Euro elections – the contest in Northern Ireland

For many decades now the political scene in Northern Ireland has been distinctive within the UK, with major social and political divisions running on Catholic/republican versus Protestant/unionist lines, and a province-specific set of political parties. This separateness is certain to continue at this week’s European elections, when in addition Northern Ireland uses the Single transferable Vote (STV) election system to count votes and award its three seats. The Democratic Audit team show what happened last time, what could happen this time, and which candidates are standing.

Giant's Causeway in Northern Ireland (Credit: Etrusia UK, CC by NC SA 2.0)

Giant’s Causeway in Northern Ireland (Credit: Etrusia UK, CC by NC SA 2.0)

Northern Ireland has an entirely different political dynamic to the rest of the UK due to its unique and troubled history. While Scotland and Wales have nationalist parties standing against the main UK parties to different degrees of success, Northern Ireland’s party system is entirely different with the top four parties including two mainly Catholic/republican parties, Sinn Fein and the Social Democratic and Labour Party (SDLP, the more moderate of the two); and two mainly protestant and unionist parties, the Democratic Unionists (DUP) and the Ulster Conservative and Unionist (UCU, the more moderate of the two). The Alliance Party and the Green struggle to be non-aligned on sectarian grounds. Since the 1998 Good Friday agreement, and the 2007 power-sharing agreement, all the main parties have agreed to co-exist in the Northern Irish Assembly and each contribute ministers in the power-sharing Executive.

What happened last time

Previous European Parliament elections in Northern Ireland have seen the DUP and the Ulster Unionists consistently win two of the province three seats. The SDLP’s status as the main standard-bearer for the Catholic, republican left  was usurped by Sinn Fein in 2004. In the 2009 election, Sinn Fein finished first, with the UCU second, and the DUP third. The SDLP came in fourth. Each party only stands one candidate, so these top three parties each returned a single MEP.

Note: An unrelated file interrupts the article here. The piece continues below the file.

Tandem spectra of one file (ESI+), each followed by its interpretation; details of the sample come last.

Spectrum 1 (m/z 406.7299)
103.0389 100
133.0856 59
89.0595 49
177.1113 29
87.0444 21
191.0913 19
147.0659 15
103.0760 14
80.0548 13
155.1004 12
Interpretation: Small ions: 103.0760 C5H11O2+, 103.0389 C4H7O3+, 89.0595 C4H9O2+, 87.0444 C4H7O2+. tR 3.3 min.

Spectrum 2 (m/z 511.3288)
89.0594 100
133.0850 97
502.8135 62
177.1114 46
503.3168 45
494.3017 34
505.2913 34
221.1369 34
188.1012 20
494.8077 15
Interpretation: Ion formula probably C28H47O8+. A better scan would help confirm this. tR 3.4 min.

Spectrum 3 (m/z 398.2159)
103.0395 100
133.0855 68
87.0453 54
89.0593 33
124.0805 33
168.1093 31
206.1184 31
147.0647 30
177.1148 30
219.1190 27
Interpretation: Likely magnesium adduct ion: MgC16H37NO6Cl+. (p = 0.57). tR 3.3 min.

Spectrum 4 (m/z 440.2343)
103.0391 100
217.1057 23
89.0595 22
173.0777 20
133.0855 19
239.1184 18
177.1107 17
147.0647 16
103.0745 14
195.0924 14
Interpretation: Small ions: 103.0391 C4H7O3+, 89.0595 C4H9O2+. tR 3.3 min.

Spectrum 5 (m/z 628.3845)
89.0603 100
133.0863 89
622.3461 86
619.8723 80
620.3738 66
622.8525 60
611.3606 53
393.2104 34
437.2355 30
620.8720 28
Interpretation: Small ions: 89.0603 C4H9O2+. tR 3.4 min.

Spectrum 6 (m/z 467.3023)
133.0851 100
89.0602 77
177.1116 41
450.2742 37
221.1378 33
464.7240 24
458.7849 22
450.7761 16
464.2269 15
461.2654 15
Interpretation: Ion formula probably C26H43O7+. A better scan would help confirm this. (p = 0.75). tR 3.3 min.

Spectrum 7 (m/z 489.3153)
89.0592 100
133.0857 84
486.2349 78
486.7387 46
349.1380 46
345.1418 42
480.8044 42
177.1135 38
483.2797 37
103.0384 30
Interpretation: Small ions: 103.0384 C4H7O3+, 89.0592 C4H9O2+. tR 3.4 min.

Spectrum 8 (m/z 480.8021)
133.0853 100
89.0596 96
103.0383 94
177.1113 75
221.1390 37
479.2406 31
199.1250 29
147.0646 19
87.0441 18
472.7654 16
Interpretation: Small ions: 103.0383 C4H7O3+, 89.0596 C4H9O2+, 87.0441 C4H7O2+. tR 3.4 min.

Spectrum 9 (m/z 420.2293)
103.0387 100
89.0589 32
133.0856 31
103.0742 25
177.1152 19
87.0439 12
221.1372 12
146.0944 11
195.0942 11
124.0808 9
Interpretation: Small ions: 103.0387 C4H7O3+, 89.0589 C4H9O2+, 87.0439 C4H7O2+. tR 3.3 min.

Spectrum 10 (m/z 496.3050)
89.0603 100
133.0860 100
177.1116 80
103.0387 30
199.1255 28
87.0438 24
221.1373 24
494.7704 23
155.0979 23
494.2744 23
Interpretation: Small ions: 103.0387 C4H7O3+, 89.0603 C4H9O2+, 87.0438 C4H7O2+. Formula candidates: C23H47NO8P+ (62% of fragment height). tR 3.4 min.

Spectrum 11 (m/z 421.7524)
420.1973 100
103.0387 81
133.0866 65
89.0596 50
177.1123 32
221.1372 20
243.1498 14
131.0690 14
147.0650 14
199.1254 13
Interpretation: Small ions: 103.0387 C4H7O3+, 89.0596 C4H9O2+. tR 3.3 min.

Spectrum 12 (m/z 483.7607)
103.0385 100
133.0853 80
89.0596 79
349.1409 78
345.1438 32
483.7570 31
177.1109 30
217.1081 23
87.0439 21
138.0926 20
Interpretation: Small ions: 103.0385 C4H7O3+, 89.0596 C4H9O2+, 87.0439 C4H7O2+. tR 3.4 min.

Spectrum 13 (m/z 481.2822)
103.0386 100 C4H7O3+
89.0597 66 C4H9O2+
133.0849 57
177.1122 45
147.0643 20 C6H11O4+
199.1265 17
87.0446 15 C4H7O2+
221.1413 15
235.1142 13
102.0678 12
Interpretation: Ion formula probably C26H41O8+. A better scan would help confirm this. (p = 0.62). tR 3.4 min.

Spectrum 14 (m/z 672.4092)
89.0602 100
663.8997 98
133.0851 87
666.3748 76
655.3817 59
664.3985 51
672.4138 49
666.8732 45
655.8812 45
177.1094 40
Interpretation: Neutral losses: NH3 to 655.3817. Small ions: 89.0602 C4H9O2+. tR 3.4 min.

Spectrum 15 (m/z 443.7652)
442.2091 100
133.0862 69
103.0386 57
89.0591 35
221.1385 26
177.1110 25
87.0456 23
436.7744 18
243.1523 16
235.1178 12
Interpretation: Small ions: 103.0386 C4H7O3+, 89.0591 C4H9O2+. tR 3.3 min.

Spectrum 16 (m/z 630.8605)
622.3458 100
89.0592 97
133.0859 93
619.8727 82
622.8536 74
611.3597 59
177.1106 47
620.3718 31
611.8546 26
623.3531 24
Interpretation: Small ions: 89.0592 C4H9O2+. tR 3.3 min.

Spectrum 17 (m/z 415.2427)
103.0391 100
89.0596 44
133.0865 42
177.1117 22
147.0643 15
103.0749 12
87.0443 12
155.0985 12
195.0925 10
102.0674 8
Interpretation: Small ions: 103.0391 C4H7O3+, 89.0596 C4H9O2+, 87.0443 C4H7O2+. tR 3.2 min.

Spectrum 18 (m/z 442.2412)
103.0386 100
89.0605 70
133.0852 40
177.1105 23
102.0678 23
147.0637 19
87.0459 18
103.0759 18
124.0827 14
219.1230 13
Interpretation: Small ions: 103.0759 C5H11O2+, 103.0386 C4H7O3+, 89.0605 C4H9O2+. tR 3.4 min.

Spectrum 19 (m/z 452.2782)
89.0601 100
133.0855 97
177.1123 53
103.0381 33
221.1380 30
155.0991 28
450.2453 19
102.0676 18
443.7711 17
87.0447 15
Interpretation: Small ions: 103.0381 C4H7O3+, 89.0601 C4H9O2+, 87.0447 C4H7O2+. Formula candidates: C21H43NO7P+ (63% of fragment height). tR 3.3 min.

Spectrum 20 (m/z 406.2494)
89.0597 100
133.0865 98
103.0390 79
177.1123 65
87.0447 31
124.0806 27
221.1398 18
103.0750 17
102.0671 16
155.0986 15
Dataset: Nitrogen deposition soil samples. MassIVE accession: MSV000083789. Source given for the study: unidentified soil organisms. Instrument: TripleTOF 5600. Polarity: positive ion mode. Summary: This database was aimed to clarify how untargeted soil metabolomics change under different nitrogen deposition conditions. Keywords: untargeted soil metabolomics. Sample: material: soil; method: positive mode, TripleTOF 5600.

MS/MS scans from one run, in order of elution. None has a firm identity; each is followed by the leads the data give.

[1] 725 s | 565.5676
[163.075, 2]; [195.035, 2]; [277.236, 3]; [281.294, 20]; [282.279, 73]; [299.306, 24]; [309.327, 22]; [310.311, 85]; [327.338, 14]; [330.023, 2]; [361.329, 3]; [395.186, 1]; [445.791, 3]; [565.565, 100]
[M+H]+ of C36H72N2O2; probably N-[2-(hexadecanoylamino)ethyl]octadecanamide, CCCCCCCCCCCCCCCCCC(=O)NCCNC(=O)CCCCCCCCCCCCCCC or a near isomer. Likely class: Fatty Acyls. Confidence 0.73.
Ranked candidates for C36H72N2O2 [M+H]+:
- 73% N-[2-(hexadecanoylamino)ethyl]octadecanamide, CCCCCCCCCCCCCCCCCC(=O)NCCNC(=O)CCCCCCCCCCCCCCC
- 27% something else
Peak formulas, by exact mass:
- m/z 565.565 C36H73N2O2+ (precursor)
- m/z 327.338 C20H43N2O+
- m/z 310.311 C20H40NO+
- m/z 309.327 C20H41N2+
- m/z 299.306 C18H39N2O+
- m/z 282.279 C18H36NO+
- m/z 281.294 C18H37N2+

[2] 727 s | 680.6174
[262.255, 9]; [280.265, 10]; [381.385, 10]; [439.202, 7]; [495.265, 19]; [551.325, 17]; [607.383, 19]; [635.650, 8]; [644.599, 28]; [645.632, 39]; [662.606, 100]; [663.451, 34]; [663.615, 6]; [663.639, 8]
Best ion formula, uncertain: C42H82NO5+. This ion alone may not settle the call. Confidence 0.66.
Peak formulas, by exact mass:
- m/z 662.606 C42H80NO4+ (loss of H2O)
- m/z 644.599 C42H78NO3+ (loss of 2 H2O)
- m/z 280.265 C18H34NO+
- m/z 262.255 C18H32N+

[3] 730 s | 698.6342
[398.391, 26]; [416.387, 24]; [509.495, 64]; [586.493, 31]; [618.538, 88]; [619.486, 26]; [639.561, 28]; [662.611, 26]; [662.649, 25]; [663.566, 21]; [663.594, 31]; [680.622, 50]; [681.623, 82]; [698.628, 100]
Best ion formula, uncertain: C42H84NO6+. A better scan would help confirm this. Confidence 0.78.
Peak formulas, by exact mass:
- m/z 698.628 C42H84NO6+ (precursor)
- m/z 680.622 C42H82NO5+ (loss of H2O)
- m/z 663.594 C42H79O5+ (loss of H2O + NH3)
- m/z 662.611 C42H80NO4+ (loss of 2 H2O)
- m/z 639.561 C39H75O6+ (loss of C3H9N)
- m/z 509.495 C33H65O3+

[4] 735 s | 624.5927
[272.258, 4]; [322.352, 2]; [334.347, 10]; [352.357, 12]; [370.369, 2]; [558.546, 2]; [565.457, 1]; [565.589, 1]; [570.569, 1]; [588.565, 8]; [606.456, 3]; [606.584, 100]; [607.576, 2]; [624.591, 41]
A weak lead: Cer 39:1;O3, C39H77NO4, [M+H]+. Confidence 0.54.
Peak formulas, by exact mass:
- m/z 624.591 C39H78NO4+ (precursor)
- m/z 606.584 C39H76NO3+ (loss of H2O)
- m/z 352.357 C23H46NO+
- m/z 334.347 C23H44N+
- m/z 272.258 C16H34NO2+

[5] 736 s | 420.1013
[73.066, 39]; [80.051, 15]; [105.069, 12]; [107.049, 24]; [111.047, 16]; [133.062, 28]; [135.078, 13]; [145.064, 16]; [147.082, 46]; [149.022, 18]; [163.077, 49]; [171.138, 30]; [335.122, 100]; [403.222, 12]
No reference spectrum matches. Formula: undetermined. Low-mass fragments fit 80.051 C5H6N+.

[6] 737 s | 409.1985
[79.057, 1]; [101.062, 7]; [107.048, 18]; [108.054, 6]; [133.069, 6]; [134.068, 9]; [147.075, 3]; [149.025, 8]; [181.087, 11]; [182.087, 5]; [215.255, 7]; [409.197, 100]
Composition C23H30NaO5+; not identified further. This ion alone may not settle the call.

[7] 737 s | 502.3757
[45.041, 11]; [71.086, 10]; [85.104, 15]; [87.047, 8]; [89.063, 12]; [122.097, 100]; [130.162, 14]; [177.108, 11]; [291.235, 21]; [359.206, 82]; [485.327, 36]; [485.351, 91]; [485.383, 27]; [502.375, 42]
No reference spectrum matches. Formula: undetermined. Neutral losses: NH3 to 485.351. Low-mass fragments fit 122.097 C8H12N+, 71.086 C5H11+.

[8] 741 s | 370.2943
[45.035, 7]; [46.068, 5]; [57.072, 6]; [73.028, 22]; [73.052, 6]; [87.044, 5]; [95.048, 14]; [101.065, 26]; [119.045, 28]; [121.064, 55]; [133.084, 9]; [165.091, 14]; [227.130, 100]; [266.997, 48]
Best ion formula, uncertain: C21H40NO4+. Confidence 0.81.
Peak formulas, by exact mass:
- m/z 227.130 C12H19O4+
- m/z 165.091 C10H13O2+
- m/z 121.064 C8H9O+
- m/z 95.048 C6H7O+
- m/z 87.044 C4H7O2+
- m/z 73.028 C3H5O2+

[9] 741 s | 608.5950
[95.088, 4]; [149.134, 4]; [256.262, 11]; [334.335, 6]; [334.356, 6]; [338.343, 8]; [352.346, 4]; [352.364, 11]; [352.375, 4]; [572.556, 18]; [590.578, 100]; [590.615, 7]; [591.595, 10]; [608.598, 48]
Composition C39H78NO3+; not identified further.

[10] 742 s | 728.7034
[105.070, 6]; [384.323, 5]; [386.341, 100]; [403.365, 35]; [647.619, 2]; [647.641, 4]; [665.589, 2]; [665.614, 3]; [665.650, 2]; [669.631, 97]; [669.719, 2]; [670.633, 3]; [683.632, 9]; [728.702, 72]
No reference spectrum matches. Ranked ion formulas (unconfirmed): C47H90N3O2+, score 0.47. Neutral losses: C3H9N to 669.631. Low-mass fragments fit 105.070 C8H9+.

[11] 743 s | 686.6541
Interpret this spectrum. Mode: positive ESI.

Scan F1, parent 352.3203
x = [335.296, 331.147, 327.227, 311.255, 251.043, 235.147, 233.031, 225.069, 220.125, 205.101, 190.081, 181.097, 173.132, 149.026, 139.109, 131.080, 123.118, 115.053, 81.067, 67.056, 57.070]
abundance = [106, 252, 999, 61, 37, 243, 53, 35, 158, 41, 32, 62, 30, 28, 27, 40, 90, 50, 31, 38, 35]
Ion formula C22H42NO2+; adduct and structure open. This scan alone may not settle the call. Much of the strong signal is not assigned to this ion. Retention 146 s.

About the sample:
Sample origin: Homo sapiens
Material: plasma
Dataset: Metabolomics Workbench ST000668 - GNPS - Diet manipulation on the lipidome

What happened last time, June 2009

2009 results table NI

Note: Our vote data are rounded to the nearest thousand votes. Exact 2009 results are available from UK Polling Report here. Bairbre de Brun stepped down as an MEP in 2012, and her place on Sinn Fein’s list was taken by Martina Andreasen who won the seat at the resulting by-election. Jim Nicholson and Diane Dodds are both standing for re-election. 

Northern Ireland is the only UK European Parliament constituency to use the method of the ‘Single Transferrable Vote’ to elect its MEP’s, and we adapt this description of how it works from the LSE’s Simple Guide to Voting Systems used in the UK. The whole region is one constituency with three representatives, and the aim is to allocate seats in a fully proportional way, matching how many representatives a party wins closely to its votes share, and giving voters the chance to indicate multiple preferences. (In the UK the same system is used for all local government elections in Scotland, and in Northern Ireland for local and Assembly elections. Elsewhere in the world the system is used to elect parliaments in Ireland itself and Malta).

On the STV ballot paper each party stands one candidate and voters mark their preference using numbers, so putting 1 for their top choice, 2 for their second choice, 3 for their third, and so on. If they want to, voters can support candidates from across different parties, so as to exactly match their personal preferences. A complex counting process then operates that allocates seats in an order to the candidates that have most votes, so as to get the best fit possible between total party vote shares (across first, second, third etc preferences) and their number of local MPs.

So how does this system work in practice? We look at the votes and divide them by the number of seats being contested +1. This gives a ‘quota’, a vote share that guarantees a party one seat. In a three-seat constituency the quote is 100% of the vote divided by 3 +1, or 25%. Any party with more than this quota gets a seat straightaway. In 2009 Sinn Fein was the only party to do this, partly because the Unionist vote was divided between the DUP, UCU and the protest party, Traditional Unionist Voice. Every time we give the party a seat, we deduct one quota share of votes from its total, so Sinn Fein could not win any more seats.